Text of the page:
I told the referee I was shooting the eight-ball which was frozen to the cue ball. He examined the layout of the balls and indicated he was ready to watch the hit. I elevated my cue until it was vertical and hit the shot perfectly. The cueball nudged the eight so it was in front of the pocket, and then came back to hit the twelve and the twelve juuuuuuuuust barely made it to the opposite corner pocket and plopped in. The cueball was now stuck to the bottom rail and my opponent had a tough shot on the fifteen uptable, her remaining ball.

“Wow!” she said. “That was a great shot!” A few people watching clapped politely. Awesome. I rarely use the masse in any way, shape, or form because it’s not a shot I know very well. This was definitely one of a handful of times I sucessfully did it in competition.

“That’s a bad hit,”said the referee as he picked up the cueball.

Stunned, both my opponent and I said at the same time: “What?!”

“Yeah,” said the referee. “That’s a bad hit.”

“How? How is that a bad hit?!” said my opponent.

“Um… she didn’t hit the eight,” said the referee.

“Oh, no. the cueball was FROZEN to the eight,” said my opponent. “There was no way she did not hit the eight, she was frozen to it. She had to contact the eight.”

“Oh,” said the referee. “Well… it was a push shot.”

“No it wasn’t,” I said. “The whole point of me doing a full-elevation masse was not only to avoid a push shot, but also to make the twelve. The main point of my shot was to make her twelve, not make the eight-ball. It’s almost impossible to make the eight-ball. It was a defensive shot, I was not shooting directly into the eight.”

“Well then, you, hit the twelve first. So it’s a foul.”

Here, my opponent and I paused. We were being fed changing reasons as to why I had fouled on a shot that wasn’t — in our eyes — remotely close to a foul. “I WAS NOT frozen to the twelve. I was frozen to the EIGHT. I hit the eight first, and then the cueball came back to hit the twelve!” My opponent confirmed that the twelve was not frozen to the cueball prior to the shot.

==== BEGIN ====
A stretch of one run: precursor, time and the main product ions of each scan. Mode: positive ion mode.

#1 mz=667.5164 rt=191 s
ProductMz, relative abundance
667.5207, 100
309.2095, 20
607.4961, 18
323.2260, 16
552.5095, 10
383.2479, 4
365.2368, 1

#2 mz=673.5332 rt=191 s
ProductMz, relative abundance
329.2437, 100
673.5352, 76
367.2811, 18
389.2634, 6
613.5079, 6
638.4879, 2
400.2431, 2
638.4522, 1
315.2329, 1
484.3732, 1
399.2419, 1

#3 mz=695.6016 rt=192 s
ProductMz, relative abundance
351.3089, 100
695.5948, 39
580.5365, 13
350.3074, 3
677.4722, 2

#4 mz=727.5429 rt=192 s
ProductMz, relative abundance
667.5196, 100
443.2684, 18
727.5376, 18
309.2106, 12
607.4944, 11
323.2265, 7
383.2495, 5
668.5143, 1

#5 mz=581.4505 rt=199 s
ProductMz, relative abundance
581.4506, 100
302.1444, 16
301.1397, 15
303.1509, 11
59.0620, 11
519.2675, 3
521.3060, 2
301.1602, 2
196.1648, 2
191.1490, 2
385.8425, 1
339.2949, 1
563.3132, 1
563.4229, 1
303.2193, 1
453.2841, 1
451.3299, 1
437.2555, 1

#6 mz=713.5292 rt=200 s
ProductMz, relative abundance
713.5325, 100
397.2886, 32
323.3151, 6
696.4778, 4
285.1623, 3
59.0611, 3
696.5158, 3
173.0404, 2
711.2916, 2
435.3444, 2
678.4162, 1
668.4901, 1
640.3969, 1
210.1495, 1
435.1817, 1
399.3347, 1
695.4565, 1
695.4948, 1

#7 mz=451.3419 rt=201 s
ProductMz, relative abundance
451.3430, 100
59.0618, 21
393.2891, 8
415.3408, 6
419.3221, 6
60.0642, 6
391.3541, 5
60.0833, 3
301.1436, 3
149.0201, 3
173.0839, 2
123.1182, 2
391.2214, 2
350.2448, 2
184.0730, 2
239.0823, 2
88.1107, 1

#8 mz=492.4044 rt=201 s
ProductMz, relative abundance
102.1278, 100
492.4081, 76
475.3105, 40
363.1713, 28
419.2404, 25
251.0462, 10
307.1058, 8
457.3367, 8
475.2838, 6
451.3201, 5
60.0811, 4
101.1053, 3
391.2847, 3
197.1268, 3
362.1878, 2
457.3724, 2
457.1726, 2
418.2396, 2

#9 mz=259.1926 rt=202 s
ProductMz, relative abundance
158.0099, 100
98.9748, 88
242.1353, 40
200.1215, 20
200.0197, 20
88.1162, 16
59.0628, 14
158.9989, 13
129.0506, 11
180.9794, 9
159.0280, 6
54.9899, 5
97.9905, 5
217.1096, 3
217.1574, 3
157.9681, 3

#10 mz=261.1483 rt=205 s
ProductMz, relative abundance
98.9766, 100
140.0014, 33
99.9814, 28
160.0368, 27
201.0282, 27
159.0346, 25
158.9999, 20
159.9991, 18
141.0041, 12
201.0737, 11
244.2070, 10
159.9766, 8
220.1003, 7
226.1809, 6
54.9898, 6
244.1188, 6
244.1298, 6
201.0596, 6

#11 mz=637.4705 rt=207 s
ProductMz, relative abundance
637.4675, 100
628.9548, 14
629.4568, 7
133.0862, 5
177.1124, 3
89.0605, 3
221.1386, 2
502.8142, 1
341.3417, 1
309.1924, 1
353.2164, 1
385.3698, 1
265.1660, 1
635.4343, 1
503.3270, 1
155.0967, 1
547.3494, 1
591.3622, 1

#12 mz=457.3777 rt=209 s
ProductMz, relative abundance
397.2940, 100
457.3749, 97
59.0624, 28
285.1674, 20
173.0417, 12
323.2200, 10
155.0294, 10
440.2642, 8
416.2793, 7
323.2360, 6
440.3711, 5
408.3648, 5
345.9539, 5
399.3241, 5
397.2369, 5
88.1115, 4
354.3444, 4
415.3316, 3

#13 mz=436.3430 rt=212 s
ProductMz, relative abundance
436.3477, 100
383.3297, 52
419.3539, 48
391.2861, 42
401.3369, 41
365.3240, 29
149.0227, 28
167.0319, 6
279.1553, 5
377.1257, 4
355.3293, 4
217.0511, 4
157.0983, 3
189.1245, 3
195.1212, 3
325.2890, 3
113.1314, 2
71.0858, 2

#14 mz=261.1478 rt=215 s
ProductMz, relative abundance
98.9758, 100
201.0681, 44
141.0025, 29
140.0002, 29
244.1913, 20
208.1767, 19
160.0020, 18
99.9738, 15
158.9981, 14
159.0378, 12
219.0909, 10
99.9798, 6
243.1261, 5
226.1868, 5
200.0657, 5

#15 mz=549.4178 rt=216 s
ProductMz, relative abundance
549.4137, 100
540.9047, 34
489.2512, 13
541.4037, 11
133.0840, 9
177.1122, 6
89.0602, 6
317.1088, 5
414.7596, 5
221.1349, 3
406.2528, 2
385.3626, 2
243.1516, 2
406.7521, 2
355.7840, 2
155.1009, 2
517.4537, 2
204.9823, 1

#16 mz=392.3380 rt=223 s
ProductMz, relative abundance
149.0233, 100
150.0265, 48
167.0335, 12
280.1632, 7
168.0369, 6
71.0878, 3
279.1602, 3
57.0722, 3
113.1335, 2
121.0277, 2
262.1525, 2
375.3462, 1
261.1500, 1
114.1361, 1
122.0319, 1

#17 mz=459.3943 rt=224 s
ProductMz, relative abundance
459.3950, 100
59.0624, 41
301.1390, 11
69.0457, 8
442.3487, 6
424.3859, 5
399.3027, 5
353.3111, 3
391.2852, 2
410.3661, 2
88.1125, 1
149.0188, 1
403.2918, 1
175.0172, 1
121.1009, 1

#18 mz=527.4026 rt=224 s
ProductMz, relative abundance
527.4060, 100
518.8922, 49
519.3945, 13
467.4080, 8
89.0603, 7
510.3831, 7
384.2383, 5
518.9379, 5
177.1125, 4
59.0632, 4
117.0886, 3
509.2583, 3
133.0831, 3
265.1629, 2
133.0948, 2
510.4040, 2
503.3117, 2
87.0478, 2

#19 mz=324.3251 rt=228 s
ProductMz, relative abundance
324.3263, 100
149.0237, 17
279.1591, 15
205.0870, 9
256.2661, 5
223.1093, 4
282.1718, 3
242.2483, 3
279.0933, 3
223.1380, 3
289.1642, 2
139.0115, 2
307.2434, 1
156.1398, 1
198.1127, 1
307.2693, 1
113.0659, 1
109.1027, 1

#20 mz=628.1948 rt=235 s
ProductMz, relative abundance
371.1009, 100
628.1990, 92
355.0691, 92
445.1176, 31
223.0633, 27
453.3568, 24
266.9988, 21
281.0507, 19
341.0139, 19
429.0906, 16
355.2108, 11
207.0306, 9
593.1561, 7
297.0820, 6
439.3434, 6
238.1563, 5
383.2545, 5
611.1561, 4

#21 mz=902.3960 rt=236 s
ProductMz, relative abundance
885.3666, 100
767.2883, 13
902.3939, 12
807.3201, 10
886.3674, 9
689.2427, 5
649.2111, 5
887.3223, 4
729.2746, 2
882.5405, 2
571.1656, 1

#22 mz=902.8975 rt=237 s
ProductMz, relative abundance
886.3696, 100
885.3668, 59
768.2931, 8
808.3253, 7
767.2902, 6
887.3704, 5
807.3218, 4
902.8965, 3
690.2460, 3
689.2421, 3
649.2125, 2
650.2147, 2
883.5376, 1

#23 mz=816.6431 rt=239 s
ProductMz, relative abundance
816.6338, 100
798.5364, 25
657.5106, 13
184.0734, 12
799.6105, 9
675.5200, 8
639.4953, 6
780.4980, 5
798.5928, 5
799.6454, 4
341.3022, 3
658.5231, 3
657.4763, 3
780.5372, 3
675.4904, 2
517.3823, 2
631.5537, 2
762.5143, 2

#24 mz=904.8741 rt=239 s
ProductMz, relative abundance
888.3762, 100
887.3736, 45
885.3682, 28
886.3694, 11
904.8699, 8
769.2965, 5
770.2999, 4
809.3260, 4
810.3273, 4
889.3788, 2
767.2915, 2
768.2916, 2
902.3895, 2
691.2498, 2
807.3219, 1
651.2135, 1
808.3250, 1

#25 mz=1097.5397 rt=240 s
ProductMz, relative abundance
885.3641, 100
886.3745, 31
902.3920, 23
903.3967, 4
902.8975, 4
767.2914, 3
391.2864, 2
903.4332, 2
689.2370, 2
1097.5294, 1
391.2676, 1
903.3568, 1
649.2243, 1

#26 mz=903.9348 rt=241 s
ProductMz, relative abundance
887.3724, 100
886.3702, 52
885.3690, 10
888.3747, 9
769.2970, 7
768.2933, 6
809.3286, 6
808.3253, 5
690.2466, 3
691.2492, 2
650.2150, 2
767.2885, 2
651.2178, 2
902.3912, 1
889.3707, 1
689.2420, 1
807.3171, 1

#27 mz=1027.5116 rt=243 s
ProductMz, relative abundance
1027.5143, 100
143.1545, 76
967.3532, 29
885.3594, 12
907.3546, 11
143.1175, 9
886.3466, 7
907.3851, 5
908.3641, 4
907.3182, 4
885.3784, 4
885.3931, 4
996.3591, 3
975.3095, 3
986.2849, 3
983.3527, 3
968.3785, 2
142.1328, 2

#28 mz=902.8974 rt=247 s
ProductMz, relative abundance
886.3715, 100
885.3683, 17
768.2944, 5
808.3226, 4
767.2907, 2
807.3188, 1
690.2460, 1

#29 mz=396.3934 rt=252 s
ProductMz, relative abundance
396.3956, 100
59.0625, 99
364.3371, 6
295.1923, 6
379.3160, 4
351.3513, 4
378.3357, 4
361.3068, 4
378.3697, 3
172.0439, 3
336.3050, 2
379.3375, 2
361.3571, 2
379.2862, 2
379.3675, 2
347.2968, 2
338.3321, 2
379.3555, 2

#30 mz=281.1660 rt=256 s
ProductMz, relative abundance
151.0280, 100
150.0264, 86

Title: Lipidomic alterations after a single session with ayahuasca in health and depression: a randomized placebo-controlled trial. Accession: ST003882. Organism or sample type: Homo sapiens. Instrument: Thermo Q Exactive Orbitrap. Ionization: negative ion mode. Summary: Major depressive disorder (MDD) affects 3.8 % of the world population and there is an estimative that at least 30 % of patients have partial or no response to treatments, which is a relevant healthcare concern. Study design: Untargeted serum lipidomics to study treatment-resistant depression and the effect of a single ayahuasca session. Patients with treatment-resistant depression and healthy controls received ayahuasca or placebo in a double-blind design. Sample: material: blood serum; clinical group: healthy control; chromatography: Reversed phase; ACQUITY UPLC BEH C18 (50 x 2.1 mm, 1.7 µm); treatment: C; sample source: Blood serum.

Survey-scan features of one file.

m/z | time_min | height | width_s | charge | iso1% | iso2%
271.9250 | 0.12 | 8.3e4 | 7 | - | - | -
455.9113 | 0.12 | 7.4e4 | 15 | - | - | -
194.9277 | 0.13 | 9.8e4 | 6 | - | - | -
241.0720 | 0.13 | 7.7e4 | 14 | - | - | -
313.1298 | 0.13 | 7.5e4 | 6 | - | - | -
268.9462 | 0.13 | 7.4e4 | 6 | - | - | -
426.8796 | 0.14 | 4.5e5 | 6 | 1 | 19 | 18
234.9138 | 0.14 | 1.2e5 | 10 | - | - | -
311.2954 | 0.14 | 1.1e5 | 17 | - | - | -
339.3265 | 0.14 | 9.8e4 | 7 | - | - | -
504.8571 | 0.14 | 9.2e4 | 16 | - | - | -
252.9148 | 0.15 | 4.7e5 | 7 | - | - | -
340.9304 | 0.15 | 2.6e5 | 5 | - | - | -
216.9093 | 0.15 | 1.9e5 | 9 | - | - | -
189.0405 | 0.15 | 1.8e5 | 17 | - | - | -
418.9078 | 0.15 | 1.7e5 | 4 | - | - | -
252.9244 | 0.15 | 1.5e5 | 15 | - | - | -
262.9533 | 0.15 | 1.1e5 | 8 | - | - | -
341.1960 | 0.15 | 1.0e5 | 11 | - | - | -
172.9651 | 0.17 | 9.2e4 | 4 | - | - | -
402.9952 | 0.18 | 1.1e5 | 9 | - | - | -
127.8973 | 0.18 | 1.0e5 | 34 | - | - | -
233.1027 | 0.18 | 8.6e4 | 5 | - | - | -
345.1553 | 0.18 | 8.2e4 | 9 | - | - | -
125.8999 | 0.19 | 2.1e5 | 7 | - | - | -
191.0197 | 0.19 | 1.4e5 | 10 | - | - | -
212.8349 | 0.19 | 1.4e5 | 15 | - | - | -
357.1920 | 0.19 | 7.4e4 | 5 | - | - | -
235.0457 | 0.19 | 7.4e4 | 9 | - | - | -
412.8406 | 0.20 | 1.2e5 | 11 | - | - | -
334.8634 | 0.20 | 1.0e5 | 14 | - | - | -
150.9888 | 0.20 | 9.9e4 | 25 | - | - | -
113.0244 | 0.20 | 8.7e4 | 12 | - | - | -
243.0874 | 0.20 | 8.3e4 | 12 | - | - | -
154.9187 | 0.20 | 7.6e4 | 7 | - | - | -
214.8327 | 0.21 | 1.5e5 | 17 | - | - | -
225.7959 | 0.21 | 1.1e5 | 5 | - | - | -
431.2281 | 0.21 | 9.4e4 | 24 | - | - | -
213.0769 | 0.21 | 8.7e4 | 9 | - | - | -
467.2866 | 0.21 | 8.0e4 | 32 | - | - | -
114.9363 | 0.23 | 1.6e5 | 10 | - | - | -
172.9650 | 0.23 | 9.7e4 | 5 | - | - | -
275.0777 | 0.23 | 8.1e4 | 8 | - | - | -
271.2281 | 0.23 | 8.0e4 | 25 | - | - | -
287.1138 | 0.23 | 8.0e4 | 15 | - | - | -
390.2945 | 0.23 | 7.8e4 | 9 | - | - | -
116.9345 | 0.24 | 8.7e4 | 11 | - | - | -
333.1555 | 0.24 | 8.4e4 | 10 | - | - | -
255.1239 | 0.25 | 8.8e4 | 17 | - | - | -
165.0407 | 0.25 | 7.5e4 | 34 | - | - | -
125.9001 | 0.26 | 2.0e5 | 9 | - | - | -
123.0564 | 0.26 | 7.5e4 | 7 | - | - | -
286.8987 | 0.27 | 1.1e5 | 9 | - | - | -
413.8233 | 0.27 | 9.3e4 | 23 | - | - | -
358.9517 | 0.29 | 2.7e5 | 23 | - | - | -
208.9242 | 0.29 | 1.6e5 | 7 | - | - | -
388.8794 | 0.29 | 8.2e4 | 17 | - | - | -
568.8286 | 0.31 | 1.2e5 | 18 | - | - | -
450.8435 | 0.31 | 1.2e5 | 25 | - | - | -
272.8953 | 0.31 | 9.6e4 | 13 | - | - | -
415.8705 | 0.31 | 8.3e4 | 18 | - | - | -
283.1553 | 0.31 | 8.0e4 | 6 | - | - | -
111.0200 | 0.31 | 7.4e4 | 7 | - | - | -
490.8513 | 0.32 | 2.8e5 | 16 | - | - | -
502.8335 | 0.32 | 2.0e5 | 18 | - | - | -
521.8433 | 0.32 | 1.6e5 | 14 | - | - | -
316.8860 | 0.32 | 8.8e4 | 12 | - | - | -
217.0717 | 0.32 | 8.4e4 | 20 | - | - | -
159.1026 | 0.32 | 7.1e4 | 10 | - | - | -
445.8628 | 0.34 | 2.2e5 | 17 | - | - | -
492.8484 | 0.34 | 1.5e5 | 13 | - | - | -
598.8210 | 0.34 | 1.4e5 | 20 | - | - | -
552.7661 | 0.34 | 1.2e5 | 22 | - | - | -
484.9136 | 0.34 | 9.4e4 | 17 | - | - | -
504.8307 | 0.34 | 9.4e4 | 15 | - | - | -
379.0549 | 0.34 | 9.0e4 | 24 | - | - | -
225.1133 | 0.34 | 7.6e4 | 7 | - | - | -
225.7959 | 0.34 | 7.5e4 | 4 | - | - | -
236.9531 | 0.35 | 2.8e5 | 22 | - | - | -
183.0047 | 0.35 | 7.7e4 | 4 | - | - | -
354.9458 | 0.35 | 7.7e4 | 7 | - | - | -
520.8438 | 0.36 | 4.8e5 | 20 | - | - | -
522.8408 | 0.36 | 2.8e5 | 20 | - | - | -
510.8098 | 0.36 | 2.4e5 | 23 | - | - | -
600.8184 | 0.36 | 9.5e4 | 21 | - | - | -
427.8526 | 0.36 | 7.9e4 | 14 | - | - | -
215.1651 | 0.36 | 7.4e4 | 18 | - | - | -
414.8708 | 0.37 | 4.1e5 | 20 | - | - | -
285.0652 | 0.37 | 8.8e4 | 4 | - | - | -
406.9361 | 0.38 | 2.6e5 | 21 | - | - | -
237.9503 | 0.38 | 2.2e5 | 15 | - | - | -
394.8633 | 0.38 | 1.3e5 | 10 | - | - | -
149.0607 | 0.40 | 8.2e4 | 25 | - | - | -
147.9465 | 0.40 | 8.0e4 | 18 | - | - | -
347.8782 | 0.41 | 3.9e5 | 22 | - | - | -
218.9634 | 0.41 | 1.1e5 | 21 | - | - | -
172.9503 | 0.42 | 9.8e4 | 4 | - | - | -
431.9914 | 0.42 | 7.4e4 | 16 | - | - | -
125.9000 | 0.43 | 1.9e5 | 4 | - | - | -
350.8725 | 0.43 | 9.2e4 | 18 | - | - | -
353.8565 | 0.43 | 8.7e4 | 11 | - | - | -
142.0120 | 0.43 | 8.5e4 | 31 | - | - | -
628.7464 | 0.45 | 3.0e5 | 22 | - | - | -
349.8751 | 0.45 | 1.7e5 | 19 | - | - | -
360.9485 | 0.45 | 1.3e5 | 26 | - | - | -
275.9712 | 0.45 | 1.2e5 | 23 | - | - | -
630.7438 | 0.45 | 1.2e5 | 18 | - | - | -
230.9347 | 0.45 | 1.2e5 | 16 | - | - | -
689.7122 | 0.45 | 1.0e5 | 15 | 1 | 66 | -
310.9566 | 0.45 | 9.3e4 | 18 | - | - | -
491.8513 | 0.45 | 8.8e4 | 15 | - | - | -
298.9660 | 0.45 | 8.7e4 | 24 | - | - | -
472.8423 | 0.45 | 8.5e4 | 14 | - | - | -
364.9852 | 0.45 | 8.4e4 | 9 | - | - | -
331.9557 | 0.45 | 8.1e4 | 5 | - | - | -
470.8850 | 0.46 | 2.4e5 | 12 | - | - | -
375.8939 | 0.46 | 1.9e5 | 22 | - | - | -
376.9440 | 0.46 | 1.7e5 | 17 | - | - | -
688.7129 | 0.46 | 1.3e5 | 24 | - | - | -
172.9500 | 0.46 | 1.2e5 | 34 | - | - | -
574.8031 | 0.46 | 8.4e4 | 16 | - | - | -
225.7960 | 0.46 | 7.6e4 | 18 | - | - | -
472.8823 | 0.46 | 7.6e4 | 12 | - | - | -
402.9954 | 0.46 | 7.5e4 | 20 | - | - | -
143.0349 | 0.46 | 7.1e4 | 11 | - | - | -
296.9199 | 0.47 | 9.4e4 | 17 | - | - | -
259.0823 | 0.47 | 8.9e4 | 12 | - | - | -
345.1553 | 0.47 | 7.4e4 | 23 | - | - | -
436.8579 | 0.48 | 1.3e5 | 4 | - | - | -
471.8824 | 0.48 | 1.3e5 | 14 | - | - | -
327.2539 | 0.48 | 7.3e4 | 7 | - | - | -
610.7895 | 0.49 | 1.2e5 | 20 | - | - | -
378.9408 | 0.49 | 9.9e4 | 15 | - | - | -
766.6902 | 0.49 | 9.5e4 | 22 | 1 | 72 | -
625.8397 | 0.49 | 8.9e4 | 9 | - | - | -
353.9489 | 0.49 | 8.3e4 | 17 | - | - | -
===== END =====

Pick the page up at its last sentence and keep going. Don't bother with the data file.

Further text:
“Hmm, well, it’s a foul anyways.”

“I want to know, how it is a foul,” said my opponent. “I want to know, just for myself and for sake of the rest of this tournament, how is that shot a foul?”

“It just… is,” said the referee. “I say it’s a foul and it is. You have ball-in-hand. Please continue play.”

My opponent and I looked at each other. She said apologetically, “I’m really sorry.”

I shrugged, “That’s the way it goes sometimes, blind referees and all.”

My opponent took ball-in-hand, made her last ball and the eight, and I was out of the tournament. I shook her hand and wished her luck.


As I was packing up, the referee walked over, stood dangerously close to me, and gave me a condescending smile. What now, you f—ing freaktard? I composed myself as best as I could and stared back daggers at his smug, leathery face. “You know what you should have done…”

Oh no he didn’t!

Oh yes.

He did.

This is why this blog is titled OMGWTF and not I Love Ponies & Butterflies & Dandelions & World Peace.

“…I shouldn’t have called a referee?” I meant this wholeheartedly, but apparently, Stevie Wonder here thought I was trying to be charming.

He chuckled and fluttered his fingers and hands incoherently, summing his movements up with, “…you should have sent the cueball uptable.”